Our Philosophy

Building outstanding products requires a carefully crafted vision and plan, broad knowledge and skills, the right tools and resources, and experience acquired only through years of trial-and-error to minimize missteps and mitigate risk. To that end, attempting to build successful products is like attempting to ascend the world’s highest peaks.

Success is heavily attributed to guides that climb next to you step-for-step and protect your mission to reach the top. And in the world of creating software, that’s why it’s critical to hire the talent with hardened processes that will help you achieve your goals.

Whether you are building software or climbing a mountain, success requires:

    1. Thoughtful discovery that produces a clear strategy is the bedrock of any project.

      Understanding your business, your customers, and your environment is essential for our success and yours. This is why we invest significant time and energy in the discovery phase of any project we pursue. Development and post-implementation phases are important, but meaningless without a well-defined and supported business and product strategy.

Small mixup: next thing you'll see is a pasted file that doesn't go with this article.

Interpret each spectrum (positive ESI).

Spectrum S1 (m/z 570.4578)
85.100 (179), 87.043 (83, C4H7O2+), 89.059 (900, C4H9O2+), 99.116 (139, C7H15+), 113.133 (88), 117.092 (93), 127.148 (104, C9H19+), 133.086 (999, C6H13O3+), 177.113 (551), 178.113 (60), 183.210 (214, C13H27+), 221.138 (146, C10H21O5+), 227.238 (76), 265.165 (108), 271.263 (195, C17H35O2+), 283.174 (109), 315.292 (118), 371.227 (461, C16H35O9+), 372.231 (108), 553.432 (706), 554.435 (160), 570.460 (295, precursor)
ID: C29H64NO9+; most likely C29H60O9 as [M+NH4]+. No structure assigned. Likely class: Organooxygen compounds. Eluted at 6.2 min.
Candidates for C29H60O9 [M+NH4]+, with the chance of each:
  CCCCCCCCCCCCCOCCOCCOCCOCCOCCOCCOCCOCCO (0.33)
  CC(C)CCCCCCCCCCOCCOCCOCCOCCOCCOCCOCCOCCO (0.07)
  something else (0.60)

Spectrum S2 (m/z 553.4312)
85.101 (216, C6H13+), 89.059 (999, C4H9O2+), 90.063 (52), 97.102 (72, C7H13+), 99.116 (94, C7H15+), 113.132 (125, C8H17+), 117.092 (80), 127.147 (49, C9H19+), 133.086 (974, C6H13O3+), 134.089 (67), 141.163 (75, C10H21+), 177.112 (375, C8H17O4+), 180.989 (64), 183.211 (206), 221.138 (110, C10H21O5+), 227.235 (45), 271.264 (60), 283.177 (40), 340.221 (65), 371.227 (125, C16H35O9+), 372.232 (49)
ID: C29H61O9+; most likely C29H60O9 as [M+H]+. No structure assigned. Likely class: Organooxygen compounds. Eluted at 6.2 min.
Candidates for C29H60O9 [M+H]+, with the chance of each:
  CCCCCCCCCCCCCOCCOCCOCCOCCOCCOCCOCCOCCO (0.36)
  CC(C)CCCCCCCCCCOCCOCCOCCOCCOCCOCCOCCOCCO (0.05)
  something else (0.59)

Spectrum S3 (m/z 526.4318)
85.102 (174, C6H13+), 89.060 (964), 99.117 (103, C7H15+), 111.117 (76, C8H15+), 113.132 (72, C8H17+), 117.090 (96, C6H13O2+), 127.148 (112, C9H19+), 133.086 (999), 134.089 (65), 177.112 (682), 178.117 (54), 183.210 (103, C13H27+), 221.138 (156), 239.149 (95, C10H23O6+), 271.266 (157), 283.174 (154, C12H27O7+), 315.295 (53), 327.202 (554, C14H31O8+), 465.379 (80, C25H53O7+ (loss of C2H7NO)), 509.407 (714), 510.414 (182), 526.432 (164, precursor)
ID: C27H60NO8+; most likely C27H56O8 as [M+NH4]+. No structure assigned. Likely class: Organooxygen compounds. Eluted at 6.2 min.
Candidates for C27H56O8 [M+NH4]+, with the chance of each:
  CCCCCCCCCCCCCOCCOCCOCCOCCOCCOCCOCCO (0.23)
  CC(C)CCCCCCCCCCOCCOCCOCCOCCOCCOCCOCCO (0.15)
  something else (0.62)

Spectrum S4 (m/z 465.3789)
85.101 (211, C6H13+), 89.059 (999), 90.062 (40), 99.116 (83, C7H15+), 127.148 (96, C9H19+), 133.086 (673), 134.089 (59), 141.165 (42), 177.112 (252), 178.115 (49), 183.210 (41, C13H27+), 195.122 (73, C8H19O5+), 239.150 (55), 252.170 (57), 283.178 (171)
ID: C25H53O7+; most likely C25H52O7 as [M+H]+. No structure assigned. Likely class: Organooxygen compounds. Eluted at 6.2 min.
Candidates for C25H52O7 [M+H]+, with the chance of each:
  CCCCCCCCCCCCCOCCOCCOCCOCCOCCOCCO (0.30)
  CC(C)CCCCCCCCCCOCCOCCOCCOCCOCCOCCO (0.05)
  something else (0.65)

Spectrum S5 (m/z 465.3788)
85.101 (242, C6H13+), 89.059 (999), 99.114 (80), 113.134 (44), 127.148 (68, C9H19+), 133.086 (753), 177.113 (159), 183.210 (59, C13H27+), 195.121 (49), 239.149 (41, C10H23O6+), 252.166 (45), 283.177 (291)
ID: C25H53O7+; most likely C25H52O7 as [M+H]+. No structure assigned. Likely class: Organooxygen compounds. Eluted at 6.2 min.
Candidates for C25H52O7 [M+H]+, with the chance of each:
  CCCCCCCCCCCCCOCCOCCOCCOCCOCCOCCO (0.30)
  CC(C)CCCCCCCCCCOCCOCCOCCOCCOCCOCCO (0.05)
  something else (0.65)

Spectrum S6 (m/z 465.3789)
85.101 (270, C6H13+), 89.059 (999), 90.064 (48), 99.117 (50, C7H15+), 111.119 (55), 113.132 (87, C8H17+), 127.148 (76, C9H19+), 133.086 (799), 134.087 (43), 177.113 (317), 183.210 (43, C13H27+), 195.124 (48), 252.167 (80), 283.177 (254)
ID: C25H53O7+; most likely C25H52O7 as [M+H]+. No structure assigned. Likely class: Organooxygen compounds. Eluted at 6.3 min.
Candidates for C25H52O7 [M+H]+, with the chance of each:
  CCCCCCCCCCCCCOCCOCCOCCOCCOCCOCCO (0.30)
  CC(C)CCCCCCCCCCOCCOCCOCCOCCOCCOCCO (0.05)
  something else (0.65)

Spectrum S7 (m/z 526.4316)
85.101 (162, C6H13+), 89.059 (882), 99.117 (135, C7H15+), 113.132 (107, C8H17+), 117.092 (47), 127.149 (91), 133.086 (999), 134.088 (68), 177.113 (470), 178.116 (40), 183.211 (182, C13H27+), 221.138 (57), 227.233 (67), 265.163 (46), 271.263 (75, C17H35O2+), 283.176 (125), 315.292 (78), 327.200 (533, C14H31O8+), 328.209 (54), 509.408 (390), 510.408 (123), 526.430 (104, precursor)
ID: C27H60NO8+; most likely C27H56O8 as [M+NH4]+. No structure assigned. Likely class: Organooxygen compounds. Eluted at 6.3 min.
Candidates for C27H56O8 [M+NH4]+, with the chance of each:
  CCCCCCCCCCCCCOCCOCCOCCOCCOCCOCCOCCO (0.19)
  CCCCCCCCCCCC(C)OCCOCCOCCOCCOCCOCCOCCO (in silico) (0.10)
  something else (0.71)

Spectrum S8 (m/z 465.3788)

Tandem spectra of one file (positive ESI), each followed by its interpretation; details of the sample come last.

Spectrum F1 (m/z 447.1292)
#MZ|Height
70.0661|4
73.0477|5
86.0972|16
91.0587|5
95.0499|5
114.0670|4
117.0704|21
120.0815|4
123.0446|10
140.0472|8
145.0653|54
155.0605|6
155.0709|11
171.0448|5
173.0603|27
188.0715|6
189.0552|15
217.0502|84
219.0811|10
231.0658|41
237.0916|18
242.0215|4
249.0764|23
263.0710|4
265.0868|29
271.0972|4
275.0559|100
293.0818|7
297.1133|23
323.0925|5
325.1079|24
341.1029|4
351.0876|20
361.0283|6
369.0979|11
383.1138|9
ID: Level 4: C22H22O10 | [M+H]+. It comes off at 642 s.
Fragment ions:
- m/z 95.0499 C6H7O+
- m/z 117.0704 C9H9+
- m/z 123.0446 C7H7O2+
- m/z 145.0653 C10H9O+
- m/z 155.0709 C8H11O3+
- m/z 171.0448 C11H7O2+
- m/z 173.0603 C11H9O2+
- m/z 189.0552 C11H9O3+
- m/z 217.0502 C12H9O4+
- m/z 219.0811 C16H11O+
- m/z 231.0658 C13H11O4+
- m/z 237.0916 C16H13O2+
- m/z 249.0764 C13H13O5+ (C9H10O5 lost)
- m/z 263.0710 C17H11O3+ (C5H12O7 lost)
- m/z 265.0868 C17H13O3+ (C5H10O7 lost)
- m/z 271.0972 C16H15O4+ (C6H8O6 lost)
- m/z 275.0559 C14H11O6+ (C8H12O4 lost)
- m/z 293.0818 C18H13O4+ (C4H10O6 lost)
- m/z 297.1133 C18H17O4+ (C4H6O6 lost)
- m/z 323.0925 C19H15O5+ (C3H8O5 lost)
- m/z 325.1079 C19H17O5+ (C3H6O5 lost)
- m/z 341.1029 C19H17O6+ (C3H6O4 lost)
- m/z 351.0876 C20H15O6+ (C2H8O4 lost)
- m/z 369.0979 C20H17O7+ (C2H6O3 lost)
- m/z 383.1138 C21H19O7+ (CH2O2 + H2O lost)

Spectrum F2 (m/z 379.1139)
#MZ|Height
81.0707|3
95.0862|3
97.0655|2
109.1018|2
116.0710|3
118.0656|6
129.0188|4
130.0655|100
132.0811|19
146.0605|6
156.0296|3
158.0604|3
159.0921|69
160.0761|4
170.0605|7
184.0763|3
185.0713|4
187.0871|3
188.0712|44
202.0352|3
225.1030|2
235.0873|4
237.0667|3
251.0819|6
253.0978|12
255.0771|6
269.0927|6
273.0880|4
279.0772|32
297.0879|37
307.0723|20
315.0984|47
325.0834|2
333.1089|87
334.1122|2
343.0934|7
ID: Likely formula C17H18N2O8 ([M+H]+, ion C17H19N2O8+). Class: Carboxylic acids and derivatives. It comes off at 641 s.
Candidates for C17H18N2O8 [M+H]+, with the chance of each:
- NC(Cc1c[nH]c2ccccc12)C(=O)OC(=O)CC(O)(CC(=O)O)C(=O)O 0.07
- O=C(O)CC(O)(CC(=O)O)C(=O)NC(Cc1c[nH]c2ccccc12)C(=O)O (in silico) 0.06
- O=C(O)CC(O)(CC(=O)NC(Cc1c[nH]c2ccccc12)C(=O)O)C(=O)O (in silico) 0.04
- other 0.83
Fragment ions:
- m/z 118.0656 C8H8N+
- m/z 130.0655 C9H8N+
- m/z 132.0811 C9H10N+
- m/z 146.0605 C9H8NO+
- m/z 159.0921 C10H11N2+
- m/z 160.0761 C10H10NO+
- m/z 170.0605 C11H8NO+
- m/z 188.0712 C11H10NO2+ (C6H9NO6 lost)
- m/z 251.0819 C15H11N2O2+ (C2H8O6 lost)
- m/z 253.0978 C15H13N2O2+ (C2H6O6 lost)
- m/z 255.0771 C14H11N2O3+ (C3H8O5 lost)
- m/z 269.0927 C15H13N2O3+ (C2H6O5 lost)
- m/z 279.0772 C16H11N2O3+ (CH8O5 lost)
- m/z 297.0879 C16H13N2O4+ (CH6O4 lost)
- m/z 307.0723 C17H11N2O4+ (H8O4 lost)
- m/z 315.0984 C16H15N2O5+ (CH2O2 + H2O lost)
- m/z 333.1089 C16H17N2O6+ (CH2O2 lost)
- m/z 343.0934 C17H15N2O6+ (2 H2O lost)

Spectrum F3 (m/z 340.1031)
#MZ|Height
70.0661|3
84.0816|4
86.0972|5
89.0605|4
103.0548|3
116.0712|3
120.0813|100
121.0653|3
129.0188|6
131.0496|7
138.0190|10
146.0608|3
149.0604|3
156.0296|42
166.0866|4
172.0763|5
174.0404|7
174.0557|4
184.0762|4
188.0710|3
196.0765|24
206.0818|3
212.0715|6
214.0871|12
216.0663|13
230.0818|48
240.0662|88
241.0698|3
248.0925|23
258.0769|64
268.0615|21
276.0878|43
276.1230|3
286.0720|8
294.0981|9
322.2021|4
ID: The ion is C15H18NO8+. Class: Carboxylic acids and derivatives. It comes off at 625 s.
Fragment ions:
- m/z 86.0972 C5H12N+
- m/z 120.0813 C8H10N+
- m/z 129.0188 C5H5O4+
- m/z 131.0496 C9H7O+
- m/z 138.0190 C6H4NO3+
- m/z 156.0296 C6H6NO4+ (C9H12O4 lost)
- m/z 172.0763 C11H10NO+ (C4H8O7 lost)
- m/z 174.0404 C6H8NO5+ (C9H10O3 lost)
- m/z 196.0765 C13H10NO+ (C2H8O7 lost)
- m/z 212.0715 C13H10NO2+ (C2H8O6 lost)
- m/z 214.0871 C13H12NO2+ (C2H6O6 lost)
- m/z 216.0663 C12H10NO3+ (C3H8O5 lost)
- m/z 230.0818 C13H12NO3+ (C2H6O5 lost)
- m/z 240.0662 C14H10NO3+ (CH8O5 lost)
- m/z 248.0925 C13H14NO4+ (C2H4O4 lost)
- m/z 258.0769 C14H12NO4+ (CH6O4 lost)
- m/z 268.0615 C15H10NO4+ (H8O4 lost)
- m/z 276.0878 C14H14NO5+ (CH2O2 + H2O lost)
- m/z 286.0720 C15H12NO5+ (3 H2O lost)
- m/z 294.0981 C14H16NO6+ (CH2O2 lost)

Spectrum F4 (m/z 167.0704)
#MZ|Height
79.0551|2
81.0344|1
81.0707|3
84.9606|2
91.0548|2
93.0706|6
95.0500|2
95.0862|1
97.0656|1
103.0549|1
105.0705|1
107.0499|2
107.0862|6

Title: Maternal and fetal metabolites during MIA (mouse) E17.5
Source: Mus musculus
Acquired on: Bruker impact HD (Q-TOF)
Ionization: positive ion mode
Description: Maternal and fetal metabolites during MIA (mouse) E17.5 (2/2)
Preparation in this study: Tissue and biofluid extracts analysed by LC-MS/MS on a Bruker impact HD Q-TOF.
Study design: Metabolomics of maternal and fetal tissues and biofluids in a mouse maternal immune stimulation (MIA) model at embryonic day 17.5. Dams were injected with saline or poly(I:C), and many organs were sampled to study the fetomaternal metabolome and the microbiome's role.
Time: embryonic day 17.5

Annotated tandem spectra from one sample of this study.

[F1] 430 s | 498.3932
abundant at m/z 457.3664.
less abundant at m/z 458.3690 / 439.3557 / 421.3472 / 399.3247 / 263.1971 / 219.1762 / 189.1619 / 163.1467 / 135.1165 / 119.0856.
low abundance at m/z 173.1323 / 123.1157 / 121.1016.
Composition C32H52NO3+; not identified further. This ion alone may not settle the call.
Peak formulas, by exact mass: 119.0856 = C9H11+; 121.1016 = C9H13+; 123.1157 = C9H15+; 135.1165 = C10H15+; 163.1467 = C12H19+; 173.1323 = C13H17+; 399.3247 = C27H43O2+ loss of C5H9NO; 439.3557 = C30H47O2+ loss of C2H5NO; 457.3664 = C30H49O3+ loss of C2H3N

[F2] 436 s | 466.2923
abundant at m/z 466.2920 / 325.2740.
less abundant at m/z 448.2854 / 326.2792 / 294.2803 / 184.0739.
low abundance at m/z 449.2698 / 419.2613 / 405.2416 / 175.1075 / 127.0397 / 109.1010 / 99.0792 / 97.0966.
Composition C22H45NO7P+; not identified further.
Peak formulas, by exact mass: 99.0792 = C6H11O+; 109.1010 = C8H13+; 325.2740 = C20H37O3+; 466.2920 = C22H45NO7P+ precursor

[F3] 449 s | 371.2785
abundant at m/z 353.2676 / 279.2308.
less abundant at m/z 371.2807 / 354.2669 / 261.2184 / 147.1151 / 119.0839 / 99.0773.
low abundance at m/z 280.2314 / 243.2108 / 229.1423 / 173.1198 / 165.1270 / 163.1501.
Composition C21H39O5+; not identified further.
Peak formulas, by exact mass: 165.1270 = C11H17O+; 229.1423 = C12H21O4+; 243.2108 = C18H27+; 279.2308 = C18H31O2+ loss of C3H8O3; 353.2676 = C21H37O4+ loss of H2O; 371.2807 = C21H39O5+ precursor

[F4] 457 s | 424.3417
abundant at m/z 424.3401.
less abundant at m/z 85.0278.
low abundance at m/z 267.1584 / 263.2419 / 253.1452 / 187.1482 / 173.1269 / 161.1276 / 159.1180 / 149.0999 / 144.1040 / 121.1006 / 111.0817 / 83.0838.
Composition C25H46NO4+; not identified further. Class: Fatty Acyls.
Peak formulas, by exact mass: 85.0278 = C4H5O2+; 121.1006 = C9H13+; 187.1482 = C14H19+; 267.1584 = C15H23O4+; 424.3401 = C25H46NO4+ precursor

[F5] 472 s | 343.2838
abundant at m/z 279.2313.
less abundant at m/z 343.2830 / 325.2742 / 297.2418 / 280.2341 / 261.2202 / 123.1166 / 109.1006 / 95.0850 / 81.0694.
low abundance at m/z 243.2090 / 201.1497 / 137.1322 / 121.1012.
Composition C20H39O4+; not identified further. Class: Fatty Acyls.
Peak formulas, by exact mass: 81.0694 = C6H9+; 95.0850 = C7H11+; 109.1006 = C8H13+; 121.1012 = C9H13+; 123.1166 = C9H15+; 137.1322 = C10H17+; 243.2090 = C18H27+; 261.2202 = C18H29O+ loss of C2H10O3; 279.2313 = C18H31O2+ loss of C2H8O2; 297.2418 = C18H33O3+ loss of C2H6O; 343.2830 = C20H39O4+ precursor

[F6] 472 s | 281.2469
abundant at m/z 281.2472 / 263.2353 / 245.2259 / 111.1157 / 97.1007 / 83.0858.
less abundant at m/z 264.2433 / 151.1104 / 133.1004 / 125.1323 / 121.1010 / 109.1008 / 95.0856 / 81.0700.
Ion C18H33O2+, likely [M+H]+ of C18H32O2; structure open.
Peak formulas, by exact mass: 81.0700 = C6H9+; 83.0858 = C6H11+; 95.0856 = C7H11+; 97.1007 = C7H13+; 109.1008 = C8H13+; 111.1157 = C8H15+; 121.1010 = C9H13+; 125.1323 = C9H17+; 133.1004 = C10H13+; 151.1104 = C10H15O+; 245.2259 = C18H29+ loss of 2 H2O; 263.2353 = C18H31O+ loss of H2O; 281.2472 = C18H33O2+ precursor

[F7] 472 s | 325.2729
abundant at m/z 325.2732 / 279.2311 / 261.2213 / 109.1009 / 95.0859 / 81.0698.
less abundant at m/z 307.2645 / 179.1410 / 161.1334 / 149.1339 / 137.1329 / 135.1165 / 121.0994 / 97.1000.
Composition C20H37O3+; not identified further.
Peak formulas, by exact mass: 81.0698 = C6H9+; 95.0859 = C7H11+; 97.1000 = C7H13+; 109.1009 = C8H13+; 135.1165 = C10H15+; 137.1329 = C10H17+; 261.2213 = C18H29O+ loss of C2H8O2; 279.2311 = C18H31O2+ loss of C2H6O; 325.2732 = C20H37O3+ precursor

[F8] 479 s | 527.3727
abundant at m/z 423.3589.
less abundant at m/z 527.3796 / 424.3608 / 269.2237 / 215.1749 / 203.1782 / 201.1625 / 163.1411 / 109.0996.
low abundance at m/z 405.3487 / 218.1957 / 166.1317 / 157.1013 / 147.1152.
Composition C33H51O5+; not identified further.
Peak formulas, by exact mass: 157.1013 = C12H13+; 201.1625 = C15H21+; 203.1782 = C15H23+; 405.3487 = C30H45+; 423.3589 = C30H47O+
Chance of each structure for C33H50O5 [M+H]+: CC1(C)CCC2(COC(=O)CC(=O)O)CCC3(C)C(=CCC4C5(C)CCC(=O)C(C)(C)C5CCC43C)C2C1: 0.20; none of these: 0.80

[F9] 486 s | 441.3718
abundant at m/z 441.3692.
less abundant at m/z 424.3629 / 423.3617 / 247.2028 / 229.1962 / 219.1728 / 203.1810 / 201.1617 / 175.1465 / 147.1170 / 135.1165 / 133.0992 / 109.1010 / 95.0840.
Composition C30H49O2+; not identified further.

2. Experienced development teams must function as an extension of you and your brand.

      Technology guides must adopt your culture and work seamlessly with your existing resources. These teams must provide all of the essential skills and expertise to quickly deliver quality work that cuts through churn and maintains important milestones.

    3. Product ownership must be a constant for any project.

      This can be an individual or group of individuals who act as the internal and external champions of the project that coordinate across internal and external teams, represent the voice of the customer, eliminate blockers, drive key decisions, and ruthlessly prioritize features to protect the product strategy and vision.

    4. Passion, focus, and dedication

      We avoid partnering with clients who don’t mirror our passion, focus, and dedication to the mission. In our experience, these behaviors are often the difference between success and abject failure.